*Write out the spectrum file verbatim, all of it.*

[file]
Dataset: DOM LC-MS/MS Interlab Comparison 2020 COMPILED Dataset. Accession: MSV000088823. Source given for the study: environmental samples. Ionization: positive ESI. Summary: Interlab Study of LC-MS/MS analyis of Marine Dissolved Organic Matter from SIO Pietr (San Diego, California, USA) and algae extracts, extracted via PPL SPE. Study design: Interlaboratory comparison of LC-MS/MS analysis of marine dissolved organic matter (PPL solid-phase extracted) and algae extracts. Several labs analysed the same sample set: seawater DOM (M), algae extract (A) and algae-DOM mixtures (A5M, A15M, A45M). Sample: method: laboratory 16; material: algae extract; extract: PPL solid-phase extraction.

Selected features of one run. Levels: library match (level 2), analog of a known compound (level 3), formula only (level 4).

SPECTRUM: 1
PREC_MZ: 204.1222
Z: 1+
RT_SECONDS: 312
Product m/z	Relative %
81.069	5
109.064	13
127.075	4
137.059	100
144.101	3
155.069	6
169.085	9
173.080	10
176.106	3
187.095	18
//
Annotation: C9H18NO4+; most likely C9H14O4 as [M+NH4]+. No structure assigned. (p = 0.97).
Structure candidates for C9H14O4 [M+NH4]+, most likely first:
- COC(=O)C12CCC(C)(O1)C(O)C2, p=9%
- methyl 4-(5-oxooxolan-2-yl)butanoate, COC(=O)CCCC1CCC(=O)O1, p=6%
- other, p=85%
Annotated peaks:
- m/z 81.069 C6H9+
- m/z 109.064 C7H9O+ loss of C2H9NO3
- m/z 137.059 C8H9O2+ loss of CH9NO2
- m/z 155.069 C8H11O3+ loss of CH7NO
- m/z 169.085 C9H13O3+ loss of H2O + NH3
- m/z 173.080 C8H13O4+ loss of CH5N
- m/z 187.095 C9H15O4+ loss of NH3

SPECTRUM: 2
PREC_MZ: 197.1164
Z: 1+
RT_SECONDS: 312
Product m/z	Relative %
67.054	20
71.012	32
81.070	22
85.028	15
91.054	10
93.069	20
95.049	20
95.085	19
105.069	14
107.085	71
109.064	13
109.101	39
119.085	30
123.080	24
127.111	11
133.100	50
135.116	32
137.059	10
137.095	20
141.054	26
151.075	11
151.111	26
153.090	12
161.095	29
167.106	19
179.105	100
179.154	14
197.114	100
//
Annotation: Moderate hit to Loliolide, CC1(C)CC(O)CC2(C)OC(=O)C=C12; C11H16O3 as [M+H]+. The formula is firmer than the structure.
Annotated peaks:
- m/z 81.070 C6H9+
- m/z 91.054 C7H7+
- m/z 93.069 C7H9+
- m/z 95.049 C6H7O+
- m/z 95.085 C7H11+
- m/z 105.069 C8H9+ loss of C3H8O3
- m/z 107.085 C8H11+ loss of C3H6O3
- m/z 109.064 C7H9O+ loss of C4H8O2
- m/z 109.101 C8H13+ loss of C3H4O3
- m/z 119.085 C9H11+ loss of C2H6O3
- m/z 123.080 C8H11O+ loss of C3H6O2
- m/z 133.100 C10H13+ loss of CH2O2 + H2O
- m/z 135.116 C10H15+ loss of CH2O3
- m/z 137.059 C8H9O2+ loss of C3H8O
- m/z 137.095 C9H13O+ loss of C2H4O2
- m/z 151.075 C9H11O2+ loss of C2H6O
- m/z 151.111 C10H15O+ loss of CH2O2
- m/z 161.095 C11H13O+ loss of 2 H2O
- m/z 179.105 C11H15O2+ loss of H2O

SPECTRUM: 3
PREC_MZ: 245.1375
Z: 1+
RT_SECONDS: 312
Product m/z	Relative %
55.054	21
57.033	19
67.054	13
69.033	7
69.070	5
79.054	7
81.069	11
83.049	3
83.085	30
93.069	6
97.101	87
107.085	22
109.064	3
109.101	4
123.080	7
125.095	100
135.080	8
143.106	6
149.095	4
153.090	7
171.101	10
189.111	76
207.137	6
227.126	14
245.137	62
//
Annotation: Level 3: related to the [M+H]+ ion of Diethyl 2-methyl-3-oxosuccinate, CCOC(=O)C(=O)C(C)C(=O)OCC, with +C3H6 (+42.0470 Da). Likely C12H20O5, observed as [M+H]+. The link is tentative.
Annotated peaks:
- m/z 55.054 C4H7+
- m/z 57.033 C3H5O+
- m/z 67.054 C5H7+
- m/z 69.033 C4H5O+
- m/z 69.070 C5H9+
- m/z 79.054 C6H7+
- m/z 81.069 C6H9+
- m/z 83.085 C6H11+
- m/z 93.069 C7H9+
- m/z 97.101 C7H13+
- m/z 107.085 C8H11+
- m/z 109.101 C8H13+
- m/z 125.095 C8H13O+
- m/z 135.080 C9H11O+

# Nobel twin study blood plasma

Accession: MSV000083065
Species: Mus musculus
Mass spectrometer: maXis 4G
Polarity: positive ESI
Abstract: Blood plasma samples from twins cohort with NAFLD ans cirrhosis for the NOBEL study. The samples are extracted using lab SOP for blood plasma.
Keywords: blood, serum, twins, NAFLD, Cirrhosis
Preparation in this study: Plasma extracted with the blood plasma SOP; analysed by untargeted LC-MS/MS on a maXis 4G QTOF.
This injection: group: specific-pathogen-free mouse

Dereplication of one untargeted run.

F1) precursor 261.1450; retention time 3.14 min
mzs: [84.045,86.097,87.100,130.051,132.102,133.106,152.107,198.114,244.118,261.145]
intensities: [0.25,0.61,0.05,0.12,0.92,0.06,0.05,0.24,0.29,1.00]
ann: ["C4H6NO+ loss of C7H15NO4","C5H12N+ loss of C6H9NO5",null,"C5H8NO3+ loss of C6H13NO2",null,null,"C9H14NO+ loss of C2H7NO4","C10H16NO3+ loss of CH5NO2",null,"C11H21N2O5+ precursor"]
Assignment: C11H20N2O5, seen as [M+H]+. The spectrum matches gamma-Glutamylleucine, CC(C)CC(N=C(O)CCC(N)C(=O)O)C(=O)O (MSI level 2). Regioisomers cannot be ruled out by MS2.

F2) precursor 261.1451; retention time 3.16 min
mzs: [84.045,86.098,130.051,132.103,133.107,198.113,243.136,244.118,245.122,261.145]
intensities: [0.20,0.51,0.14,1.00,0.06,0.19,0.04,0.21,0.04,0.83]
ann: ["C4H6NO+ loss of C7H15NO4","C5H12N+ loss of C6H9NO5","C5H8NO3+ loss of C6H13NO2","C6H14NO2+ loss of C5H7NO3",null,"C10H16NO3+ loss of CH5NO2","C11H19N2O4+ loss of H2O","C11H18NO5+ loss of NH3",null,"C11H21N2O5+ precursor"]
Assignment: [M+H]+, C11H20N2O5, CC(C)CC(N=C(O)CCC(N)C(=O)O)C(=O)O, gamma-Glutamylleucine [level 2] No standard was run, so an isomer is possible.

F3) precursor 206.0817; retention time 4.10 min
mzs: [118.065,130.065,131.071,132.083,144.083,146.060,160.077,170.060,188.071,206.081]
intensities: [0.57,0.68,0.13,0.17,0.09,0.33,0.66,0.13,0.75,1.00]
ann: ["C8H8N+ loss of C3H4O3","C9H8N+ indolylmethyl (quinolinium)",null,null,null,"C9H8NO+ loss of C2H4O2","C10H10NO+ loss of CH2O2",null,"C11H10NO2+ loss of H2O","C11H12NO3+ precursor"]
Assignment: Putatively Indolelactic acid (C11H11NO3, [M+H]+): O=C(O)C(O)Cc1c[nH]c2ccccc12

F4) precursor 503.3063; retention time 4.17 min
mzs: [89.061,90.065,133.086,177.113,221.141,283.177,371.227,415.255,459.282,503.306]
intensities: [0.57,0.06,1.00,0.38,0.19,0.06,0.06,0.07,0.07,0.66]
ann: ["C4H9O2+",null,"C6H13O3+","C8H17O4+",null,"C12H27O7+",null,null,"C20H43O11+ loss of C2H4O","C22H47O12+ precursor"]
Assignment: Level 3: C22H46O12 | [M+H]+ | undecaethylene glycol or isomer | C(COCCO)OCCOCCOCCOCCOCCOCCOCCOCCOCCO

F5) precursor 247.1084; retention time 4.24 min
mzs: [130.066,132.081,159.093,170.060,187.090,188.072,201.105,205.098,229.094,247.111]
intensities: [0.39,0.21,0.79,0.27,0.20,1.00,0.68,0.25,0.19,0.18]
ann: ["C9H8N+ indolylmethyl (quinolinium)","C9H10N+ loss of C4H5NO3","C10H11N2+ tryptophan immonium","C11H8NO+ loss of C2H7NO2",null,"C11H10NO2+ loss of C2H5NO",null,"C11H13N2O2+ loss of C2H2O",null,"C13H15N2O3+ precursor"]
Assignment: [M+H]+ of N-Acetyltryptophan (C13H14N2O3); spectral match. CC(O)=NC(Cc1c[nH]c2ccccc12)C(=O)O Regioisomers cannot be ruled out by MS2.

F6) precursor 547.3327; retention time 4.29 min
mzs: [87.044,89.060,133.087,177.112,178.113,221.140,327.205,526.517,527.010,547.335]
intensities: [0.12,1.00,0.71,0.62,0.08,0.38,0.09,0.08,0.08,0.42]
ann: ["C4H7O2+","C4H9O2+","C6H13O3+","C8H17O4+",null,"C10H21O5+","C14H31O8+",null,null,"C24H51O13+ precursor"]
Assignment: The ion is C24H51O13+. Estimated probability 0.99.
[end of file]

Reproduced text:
Dataset: DOM LC-MS/MS Interlab Comparison 2020 COMPILED Dataset. Accession: MSV000088823. Source given for the study: environmental samples. Ionization: positive ESI. Summary: Interlab Study of LC-MS/MS analyis of Marine Dissolved Organic Matter from SIO Pietr (San Diego, California, USA) and algae extracts, extracted via PPL SPE. Study design: Interlaboratory comparison of LC-MS/MS analysis of marine dissolved organic matter (PPL solid-phase extracted) and algae extracts. Several labs analysed the same sample set: seawater DOM (M), algae extract (A) and algae-DOM mixtures (A5M, A15M, A45M). Sample: method: laboratory 16; material: algae extract; extract: PPL solid-phase extraction.

Selected features of one run. Levels: library match (level 2), analog of a known compound (level 3), formula only (level 4).

SPECTRUM: 1
PREC_MZ: 204.1222
Z: 1+
RT_SECONDS: 312
Product m/z	Relative %
81.069	5
109.064	13
127.075	4
137.059	100
144.101	3
155.069	6
169.085	9
173.080	10
176.106	3
187.095	18
//
Annotation: C9H18NO4+; most likely C9H14O4 as [M+NH4]+. No structure assigned. (p = 0.97).
Structure candidates for C9H14O4 [M+NH4]+, most likely first:
- COC(=O)C12CCC(C)(O1)C(O)C2, p=9%
- methyl 4-(5-oxooxolan-2-yl)butanoate, COC(=O)CCCC1CCC(=O)O1, p=6%
- other, p=85%
Annotated peaks:
- m/z 81.069 C6H9+
- m/z 109.064 C7H9O+ loss of C2H9NO3
- m/z 137.059 C8H9O2+ loss of CH9NO2
- m/z 155.069 C8H11O3+ loss of CH7NO
- m/z 169.085 C9H13O3+ loss of H2O + NH3
- m/z 173.080 C8H13O4+ loss of CH5N
- m/z 187.095 C9H15O4+ loss of NH3

SPECTRUM: 2
PREC_MZ: 197.1164
Z: 1+
RT_SECONDS: 312
Product m/z	Relative %
67.054	20
71.012	32
81.070	22
85.028	15
91.054	10
93.069	20
95.049	20
95.085	19
105.069	14
107.085	71
109.064	13
109.101	39
119.085	30
123.080	24
127.111	11
133.100	50
135.116	32
137.059	10
137.095	20
141.054	26
151.075	11
151.111	26
153.090	12
161.095	29
167.106	19
179.105	100
179.154	14
197.114	100
//
Annotation: Moderate hit to Loliolide, CC1(C)CC(O)CC2(C)OC(=O)C=C12; C11H16O3 as [M+H]+. The formula is firmer than the structure.
Annotated peaks:
- m/z 81.070 C6H9+
- m/z 91.054 C7H7+
- m/z 93.069 C7H9+
- m/z 95.049 C6H7O+
- m/z 95.085 C7H11+
- m/z 105.069 C8H9+ loss of C3H8O3
- m/z 107.085 C8H11+ loss of C3H6O3
- m/z 109.064 C7H9O+ loss of C4H8O2
- m/z 109.101 C8H13+ loss of C3H4O3
- m/z 119.085 C9H11+ loss of C2H6O3
- m/z 123.080 C8H11O+ loss of C3H6O2
- m/z 133.100 C10H13+ loss of CH2O2 + H2O
- m/z 135.116 C10H15+ loss of CH2O3
- m/z 137.059 C8H9O2+ loss of C3H8O
- m/z 137.095 C9H13O+ loss of C2H4O2
- m/z 151.075 C9H11O2+ loss of C2H6O
- m/z 151.111 C10H15O+ loss of CH2O2
- m/z 161.095 C11H13O+ loss of 2 H2O
- m/z 179.105 C11H15O2+ loss of H2O

SPECTRUM: 3
PREC_MZ: 245.1375
Z: 1+
RT_SECONDS: 312
Product m/z	Relative %
55.054	21
57.033	19
67.054	13
69.033	7
69.070	5
79.054	7
81.069	11
83.049	3
83.085	30
93.069	6
97.101	87
107.085	22
109.064	3
109.101	4
123.080	7
125.095	100
135.080	8
143.106	6
149.095	4
153.090	7
171.101	10
189.111	76
207.137	6
227.126	14
245.137	62
//
Annotation: Level 3: related to the [M+H]+ ion of Diethyl 2-methyl-3-oxosuccinate, CCOC(=O)C(=O)C(C)C(=O)OCC, with +C3H6 (+42.0470 Da). Likely C12H20O5, observed as [M+H]+. The link is tentative.
Annotated peaks:
- m/z 55.054 C4H7+
- m/z 57.033 C3H5O+
- m/z 67.054 C5H7+
- m/z 69.033 C4H5O+
- m/z 69.070 C5H9+
- m/z 79.054 C6H7+
- m/z 81.069 C6H9+
- m/z 83.085 C6H11+
- m/z 93.069 C7H9+
- m/z 97.101 C7H13+
- m/z 107.085 C8H11+
- m/z 109.101 C8H13+
- m/z 125.095 C8H13O+
- m/z 135.080 C9H11O+

# Nobel twin study blood plasma

Accession: MSV000083065
Species: Mus musculus
Mass spectrometer: maXis 4G
Polarity: positive ESI
Abstract: Blood plasma samples from twins cohort with NAFLD ans cirrhosis for the NOBEL study. The samples are extracted using lab SOP for blood plasma.
Keywords: blood, serum, twins, NAFLD, Cirrhosis
Preparation in this study: Plasma extracted with the blood plasma SOP; analysed by untargeted LC-MS/MS on a maXis 4G QTOF.
This injection: group: specific-pathogen-free mouse

Dereplication of one untargeted run.

F1) precursor 261.1450; retention time 3.14 min
mzs: [84.045,86.097,87.100,130.051,132.102,133.106,152.107,198.114,244.118,261.145]
intensities: [0.25,0.61,0.05,0.12,0.92,0.06,0.05,0.24,0.29,1.00]
ann: ["C4H6NO+ loss of C7H15NO4","C5H12N+ loss of C6H9NO5",null,"C5H8NO3+ loss of C6H13NO2",null,null,"C9H14NO+ loss of C2H7NO4","C10H16NO3+ loss of CH5NO2",null,"C11H21N2O5+ precursor"]
Assignment: C11H20N2O5, seen as [M+H]+. The spectrum matches gamma-Glutamylleucine, CC(C)CC(N=C(O)CCC(N)C(=O)O)C(=O)O (MSI level 2). Regioisomers cannot be ruled out by MS2.

F2) precursor 261.1451; retention time 3.16 min
mzs: [84.045,86.098,130.051,132.103,133.107,198.113,243.136,244.118,245.122,261.145]
intensities: [0.20,0.51,0.14,1.00,0.06,0.19,0.04,0.21,0.04,0.83]
ann: ["C4H6NO+ loss of C7H15NO4","C5H12N+ loss of C6H9NO5","C5H8NO3+ loss of C6H13NO2","C6H14NO2+ loss of C5H7NO3",null,"C10H16NO3+ loss of CH5NO2","C11H19N2O4+ loss of H2O","C11H18NO5+ loss of NH3",null,"C11H21N2O5+ precursor"]
Assignment: [M+H]+, C11H20N2O5, CC(C)CC(N=C(O)CCC(N)C(=O)O)C(=O)O, gamma-Glutamylleucine [level 2] No standard was run, so an isomer is possible.

F3) precursor 206.0817; retention time 4.10 min
mzs: [118.065,130.065,131.071,132.083,144.083,146.060,160.077,170.060,188.071,206.081]
intensities: [0.57,0.68,0.13,0.17,0.09,0.33,0.66,0.13,0.75,1.00]
ann: ["C8H8N+ loss of C3H4O3","C9H8N+ indolylmethyl (quinolinium)",null,null,null,"C9H8NO+ loss of C2H4O2","C10H10NO+ loss of CH2O2",null,"C11H10NO2+ loss of H2O","C11H12NO3+ precursor"]
Assignment: Putatively Indolelactic acid (C11H11NO3, [M+H]+): O=C(O)C(O)Cc1c[nH]c2ccccc12

F4) precursor 503.3063; retention time 4.17 min
mzs: [89.061,90.065,133.086,177.113,221.141,283.177,371.227,415.255,459.282,503.306]
intensities: [0.57,0.06,1.00,0.38,0.19,0.06,0.06,0.07,0.07,0.66]
ann: ["C4H9O2+",null,"C6H13O3+","C8H17O4+",null,"C12H27O7+",null,null,"C20H43O11+ loss of C2H4O","C22H47O12+ precursor"]
Assignment: Level 3: C22H46O12 | [M+H]+ | undecaethylene glycol or isomer | C(COCCO)OCCOCCOCCOCCOCCOCCOCCOCCOCCO

F5) precursor 247.1084; retention time 4.24 min
mzs: [130.066,132.081,159.093,170.060,187.090,188.072,201.105,205.098,229.094,247.111]
intensities: [0.39,0.21,0.79,0.27,0.20,1.00,0.68,0.25,0.19,0.18]
ann: ["C9H8N+ indolylmethyl (quinolinium)","C9H10N+ loss of C4H5NO3","C10H11N2+ tryptophan immonium","C11H8NO+ loss of C2H7NO2",null,"C11H10NO2+ loss of C2H5NO",null,"C11H13N2O2+ loss of C2H2O",null,"C13H15N2O3+ precursor"]
Assignment: [M+H]+ of N-Acetyltryptophan (C13H14N2O3); spectral match. CC(O)=NC(Cc1c[nH]c2ccccc12)C(=O)O Regioisomers cannot be ruled out by MS2.

F6) precursor 547.3327; retention time 4.29 min
mzs: [87.044,89.060,133.087,177.112,178.113,221.140,327.205,526.517,527.010,547.335]
intensities: [0.12,1.00,0.71,0.62,0.08,0.38,0.09,0.08,0.08,0.42]
ann: ["C4H7O2+","C4H9O2+","C6H13O3+","C8H17O4+",null,"C10H21O5+","C14H31O8+",null,null,"C24H51O13+ precursor"]
Assignment: The ion is C24H51O13+. Estimated probability 0.99.